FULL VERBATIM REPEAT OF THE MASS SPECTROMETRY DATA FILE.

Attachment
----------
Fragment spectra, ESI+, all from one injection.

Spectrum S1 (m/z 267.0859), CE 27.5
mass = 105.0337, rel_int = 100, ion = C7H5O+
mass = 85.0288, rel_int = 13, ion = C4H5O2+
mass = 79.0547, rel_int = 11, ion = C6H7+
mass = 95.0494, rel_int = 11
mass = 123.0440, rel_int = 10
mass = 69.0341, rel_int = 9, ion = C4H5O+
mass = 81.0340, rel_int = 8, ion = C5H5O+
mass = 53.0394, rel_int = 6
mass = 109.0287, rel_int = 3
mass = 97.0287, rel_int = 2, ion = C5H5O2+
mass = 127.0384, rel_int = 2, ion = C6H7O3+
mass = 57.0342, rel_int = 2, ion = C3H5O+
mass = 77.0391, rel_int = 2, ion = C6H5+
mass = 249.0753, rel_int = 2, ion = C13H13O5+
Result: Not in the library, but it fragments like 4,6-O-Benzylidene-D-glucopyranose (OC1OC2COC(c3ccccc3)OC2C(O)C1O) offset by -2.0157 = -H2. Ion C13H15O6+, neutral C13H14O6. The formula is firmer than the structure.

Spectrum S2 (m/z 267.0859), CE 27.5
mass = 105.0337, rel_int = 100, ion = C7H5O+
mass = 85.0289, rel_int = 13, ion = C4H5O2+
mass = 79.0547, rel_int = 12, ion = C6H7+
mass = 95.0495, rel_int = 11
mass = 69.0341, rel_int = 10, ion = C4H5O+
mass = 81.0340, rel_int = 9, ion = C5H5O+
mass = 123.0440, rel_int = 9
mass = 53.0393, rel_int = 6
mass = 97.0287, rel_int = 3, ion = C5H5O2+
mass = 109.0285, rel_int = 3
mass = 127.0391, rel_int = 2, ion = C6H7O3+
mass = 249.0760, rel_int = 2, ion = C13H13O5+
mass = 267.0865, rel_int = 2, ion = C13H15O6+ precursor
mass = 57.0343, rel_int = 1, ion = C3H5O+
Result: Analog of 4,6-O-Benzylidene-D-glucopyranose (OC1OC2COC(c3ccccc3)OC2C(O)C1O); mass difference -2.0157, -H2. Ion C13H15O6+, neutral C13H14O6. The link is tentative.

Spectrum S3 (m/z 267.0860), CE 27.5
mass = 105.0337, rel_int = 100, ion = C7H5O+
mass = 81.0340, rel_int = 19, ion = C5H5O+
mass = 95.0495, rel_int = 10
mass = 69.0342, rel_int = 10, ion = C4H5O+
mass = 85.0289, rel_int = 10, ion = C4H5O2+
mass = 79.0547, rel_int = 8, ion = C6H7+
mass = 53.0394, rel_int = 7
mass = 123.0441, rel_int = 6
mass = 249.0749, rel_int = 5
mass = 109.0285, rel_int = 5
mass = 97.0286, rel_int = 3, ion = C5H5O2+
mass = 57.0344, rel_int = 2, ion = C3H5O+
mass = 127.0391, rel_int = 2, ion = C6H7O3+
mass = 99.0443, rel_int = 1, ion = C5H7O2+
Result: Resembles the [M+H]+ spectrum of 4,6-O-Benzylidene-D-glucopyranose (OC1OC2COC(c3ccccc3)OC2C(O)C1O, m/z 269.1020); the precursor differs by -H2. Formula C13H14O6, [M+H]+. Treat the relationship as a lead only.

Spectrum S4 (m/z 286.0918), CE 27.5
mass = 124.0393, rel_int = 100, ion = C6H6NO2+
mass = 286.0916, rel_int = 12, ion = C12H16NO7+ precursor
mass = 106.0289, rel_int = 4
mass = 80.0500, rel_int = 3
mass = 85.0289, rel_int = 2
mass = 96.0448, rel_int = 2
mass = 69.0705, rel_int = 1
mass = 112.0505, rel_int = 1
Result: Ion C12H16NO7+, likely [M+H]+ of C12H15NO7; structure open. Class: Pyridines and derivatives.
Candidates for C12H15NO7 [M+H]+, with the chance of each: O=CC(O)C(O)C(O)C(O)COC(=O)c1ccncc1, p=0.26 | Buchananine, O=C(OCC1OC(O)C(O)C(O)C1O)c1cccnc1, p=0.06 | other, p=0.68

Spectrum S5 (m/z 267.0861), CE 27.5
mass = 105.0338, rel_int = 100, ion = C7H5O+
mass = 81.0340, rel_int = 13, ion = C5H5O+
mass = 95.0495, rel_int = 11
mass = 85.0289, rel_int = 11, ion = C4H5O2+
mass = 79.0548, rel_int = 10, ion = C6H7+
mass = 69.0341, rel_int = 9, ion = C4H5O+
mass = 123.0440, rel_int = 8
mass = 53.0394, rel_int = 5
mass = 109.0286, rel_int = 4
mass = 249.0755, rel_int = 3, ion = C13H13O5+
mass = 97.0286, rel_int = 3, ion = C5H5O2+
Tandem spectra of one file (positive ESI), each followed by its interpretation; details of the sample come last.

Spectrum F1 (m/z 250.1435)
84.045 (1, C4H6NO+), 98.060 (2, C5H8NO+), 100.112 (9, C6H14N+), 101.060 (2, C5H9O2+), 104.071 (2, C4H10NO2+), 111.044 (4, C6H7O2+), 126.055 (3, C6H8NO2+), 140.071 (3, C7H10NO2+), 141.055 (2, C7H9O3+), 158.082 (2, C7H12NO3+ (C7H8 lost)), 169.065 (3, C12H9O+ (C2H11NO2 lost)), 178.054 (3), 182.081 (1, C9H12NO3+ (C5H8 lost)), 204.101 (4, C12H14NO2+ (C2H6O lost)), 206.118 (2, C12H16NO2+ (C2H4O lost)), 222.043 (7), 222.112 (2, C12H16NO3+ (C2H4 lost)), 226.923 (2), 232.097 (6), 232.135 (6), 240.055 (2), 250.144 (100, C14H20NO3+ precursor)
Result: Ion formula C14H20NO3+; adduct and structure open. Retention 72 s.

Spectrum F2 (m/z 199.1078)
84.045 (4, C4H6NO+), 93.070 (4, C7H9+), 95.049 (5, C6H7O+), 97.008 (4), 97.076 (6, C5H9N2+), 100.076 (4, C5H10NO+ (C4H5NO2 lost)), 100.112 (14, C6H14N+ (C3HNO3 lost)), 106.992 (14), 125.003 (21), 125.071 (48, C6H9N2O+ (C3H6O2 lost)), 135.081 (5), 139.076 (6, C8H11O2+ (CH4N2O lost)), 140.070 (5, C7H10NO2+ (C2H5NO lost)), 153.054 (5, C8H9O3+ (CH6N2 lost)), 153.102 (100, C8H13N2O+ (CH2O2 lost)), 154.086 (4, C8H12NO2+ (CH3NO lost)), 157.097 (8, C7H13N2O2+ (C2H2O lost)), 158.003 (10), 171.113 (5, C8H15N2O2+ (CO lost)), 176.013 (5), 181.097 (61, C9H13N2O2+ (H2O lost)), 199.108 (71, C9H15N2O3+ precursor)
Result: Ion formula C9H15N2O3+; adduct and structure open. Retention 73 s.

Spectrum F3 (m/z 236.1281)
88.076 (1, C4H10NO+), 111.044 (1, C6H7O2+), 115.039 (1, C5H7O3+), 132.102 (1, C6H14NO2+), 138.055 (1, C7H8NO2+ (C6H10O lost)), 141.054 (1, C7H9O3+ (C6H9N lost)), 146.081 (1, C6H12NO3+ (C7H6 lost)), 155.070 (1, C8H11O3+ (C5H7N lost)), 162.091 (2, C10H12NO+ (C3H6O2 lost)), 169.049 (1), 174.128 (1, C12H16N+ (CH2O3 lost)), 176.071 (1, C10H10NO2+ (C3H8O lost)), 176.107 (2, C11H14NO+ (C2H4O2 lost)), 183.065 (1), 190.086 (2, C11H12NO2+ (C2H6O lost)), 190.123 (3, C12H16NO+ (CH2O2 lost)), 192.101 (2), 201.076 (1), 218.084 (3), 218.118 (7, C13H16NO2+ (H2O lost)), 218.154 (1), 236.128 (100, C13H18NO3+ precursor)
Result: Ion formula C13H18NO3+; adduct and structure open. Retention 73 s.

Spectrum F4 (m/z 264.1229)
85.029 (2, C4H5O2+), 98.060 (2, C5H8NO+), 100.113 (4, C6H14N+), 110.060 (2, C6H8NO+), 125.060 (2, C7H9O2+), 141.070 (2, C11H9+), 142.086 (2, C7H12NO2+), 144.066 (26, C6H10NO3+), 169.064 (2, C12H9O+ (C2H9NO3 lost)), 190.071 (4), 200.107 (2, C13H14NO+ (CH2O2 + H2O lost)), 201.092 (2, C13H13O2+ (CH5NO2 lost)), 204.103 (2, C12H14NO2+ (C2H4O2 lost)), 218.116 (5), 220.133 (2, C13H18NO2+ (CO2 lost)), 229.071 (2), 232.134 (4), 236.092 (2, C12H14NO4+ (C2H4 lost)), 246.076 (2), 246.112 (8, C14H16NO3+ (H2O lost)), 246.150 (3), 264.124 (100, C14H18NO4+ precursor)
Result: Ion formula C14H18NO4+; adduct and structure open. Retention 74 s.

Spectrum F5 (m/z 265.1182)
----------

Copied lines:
Fragment spectra, ESI+, all from one injection.

Spectrum S1 (m/z 267.0859), CE 27.5
mass = 105.0337, rel_int = 100, ion = C7H5O+
mass = 85.0288, rel_int = 13, ion = C4H5O2+
mass = 79.0547, rel_int = 11, ion = C6H7+
mass = 95.0494, rel_int = 11
mass = 123.0440, rel_int = 10
mass = 69.0341, rel_int = 9, ion = C4H5O+
mass = 81.0340, rel_int = 8, ion = C5H5O+
mass = 53.0394, rel_int = 6
mass = 109.0287, rel_int = 3
mass = 97.0287, rel_int = 2, ion = C5H5O2+
mass = 127.0384, rel_int = 2, ion = C6H7O3+
mass = 57.0342, rel_int = 2, ion = C3H5O+
mass = 77.0391, rel_int = 2, ion = C6H5+
mass = 249.0753, rel_int = 2, ion = C13H13O5+
Result: Not in the library, but it fragments like 4,6-O-Benzylidene-D-glucopyranose (OC1OC2COC(c3ccccc3)OC2C(O)C1O) offset by -2.0157 = -H2. Ion C13H15O6+, neutral C13H14O6. The formula is firmer than the structure.

Spectrum S2 (m/z 267.0859), CE 27.5
mass = 105.0337, rel_int = 100, ion = C7H5O+
mass = 85.0289, rel_int = 13, ion = C4H5O2+
mass = 79.0547, rel_int = 12, ion = C6H7+
mass = 95.0495, rel_int = 11
mass = 69.0341, rel_int = 10, ion = C4H5O+
mass = 81.0340, rel_int = 9, ion = C5H5O+
mass = 123.0440, rel_int = 9
mass = 53.0393, rel_int = 6
mass = 97.0287, rel_int = 3, ion = C5H5O2+
mass = 109.0285, rel_int = 3
mass = 127.0391, rel_int = 2, ion = C6H7O3+
mass = 249.0760, rel_int = 2, ion = C13H13O5+
mass = 267.0865, rel_int = 2, ion = C13H15O6+ precursor
mass = 57.0343, rel_int = 1, ion = C3H5O+
Result: Analog of 4,6-O-Benzylidene-D-glucopyranose (OC1OC2COC(c3ccccc3)OC2C(O)C1O); mass difference -2.0157, -H2. Ion C13H15O6+, neutral C13H14O6. The link is tentative.

Spectrum S3 (m/z 267.0860), CE 27.5
mass = 105.0337, rel_int = 100, ion = C7H5O+
mass = 81.0340, rel_int = 19, ion = C5H5O+
mass = 95.0495, rel_int = 10
mass = 69.0342, rel_int = 10, ion = C4H5O+
mass = 85.0289, rel_int = 10, ion = C4H5O2+
mass = 79.0547, rel_int = 8, ion = C6H7+
mass = 53.0394, rel_int = 7
mass = 123.0441, rel_int = 6
mass = 249.0749, rel_int = 5
mass = 109.0285, rel_int = 5
mass = 97.0286, rel_int = 3, ion = C5H5O2+
mass = 57.0344, rel_int = 2, ion = C3H5O+
mass = 127.0391, rel_int = 2, ion = C6H7O3+
mass = 99.0443, rel_int = 1, ion = C5H7O2+
Result: Resembles the [M+H]+ spectrum of 4,6-O-Benzylidene-D-glucopyranose (OC1OC2COC(c3ccccc3)OC2C(O)C1O, m/z 269.1020); the precursor differs by -H2. Formula C13H14O6, [M+H]+. Treat the relationship as a lead only.

Spectrum S4 (m/z 286.0918), CE 27.5
mass = 124.0393, rel_int = 100, ion = C6H6NO2+
mass = 286.0916, rel_int = 12, ion = C12H16NO7+ precursor
mass = 106.0289, rel_int = 4
mass = 80.0500, rel_int = 3
mass = 85.0289, rel_int = 2
mass = 96.0448, rel_int = 2
mass = 69.0705, rel_int = 1
mass = 112.0505, rel_int = 1
Result: Ion C12H16NO7+, likely [M+H]+ of C12H15NO7; structure open. Class: Pyridines and derivatives.
Candidates for C12H15NO7 [M+H]+, with the chance of each: O=CC(O)C(O)C(O)C(O)COC(=O)c1ccncc1, p=0.26 | Buchananine, O=C(OCC1OC(O)C(O)C(O)C1O)c1cccnc1, p=0.06 | other, p=0.68

Spectrum S5 (m/z 267.0861), CE 27.5
mass = 105.0338, rel_int = 100, ion = C7H5O+
mass = 81.0340, rel_int = 13, ion = C5H5O+
mass = 95.0495, rel_int = 11
mass = 85.0289, rel_int = 11, ion = C4H5O2+
mass = 79.0548, rel_int = 10, ion = C6H7+
mass = 69.0341, rel_int = 9, ion = C4H5O+
mass = 123.0440, rel_int = 8
mass = 53.0394, rel_int = 5
mass = 109.0286, rel_int = 4
mass = 249.0755, rel_int = 3, ion = C13H13O5+
mass = 97.0286, rel_int = 3, ion = C5H5O2+
Tandem spectra of one file (positive ESI), each followed by its interpretation; details of the sample come last.

Spectrum F1 (m/z 250.1435)
84.045 (1, C4H6NO+), 98.060 (2, C5H8NO+), 100.112 (9, C6H14N+), 101.060 (2, C5H9O2+), 104.071 (2, C4H10NO2+), 111.044 (4, C6H7O2+), 126.055 (3, C6H8NO2+), 140.071 (3, C7H10NO2+), 141.055 (2, C7H9O3+), 158.082 (2, C7H12NO3+ (C7H8 lost)), 169.065 (3, C12H9O+ (C2H11NO2 lost)), 178.054 (3), 182.081 (1, C9H12NO3+ (C5H8 lost)), 204.101 (4, C12H14NO2+ (C2H6O lost)), 206.118 (2, C12H16NO2+ (C2H4O lost)), 222.043 (7), 222.112 (2, C12H16NO3+ (C2H4 lost)), 226.923 (2), 232.097 (6), 232.135 (6), 240.055 (2), 250.144 (100, C14H20NO3+ precursor)
Result: Ion formula C14H20NO3+; adduct and structure open. Retention 72 s.

Spectrum F2 (m/z 199.1078)
84.045 (4, C4H6NO+), 93.070 (4, C7H9+), 95.049 (5, C6H7O+), 97.008 (4), 97.076 (6, C5H9N2+), 100.076 (4, C5H10NO+ (C4H5NO2 lost)), 100.112 (14, C6H14N+ (C3HNO3 lost)), 106.992 (14), 125.003 (21), 125.071 (48, C6H9N2O+ (C3H6O2 lost)), 135.081 (5), 139.076 (6, C8H11O2+ (CH4N2O lost)), 140.070 (5, C7H10NO2+ (C2H5NO lost)), 153.054 (5, C8H9O3+ (CH6N2 lost)), 153.102 (100, C8H13N2O+ (CH2O2 lost)), 154.086 (4, C8H12NO2+ (CH3NO lost)), 157.097 (8, C7H13N2O2+ (C2H2O lost)), 158.003 (10), 171.113 (5, C8H15N2O2+ (CO lost)), 176.013 (5), 181.097 (61, C9H13N2O2+ (H2O lost)), 199.108 (71, C9H15N2O3+ precursor)
Result: Ion formula C9H15N2O3+; adduct and structure open. Retention 73 s.

Spectrum F3 (m/z 236.1281)
88.076 (1, C4H10NO+), 111.044 (1, C6H7O2+), 115.039 (1, C5H7O3+), 132.102 (1, C6H14NO2+), 138.055 (1, C7H8NO2+ (C6H10O lost)), 141.054 (1, C7H9O3+ (C6H9N lost)), 146.081 (1, C6H12NO3+ (C7H6 lost)), 155.070 (1, C8H11O3+ (C5H7N lost)), 162.091 (2, C10H12NO+ (C3H6O2 lost)), 169.049 (1), 174.128 (1, C12H16N+ (CH2O3 lost)), 176.071 (1, C10H10NO2+ (C3H8O lost)), 176.107 (2, C11H14NO+ (C2H4O2 lost)), 183.065 (1), 190.086 (2, C11H12NO2+ (C2H6O lost)), 190.123 (3, C12H16NO+ (CH2O2 lost)), 192.101 (2), 201.076 (1), 218.084 (3), 218.118 (7, C13H16NO2+ (H2O lost)), 218.154 (1), 236.128 (100, C13H18NO3+ precursor)
Result: Ion formula C13H18NO3+; adduct and structure open. Retention 73 s.

Spectrum F4 (m/z 264.1229)
85.029 (2, C4H5O2+), 98.060 (2, C5H8NO+), 100.113 (4, C6H14N+), 110.060 (2, C6H8NO+), 125.060 (2, C7H9O2+), 141.070 (2, C11H9+), 142.086 (2, C7H12NO2+), 144.066 (26, C6H10NO3+), 169.064 (2, C12H9O+ (C2H9NO3 lost)), 190.071 (4), 200.107 (2, C13H14NO+ (CH2O2 + H2O lost)), 201.092 (2, C13H13O2+ (CH5NO2 lost)), 204.103 (2, C12H14NO2+ (C2H4O2 lost)), 218.116 (5), 220.133 (2, C13H18NO2+ (CO2 lost)), 229.071 (2), 232.134 (4), 236.092 (2, C12H14NO4+ (C2H4 lost)), 246.076 (2), 246.112 (8, C14H16NO3+ (H2O lost)), 246.150 (3), 264.124 (100, C14H18NO4+ precursor)
Result: Ion formula C14H18NO4+; adduct and structure open. Retention 74 s.

Spectrum F5 (m/z 265.1182)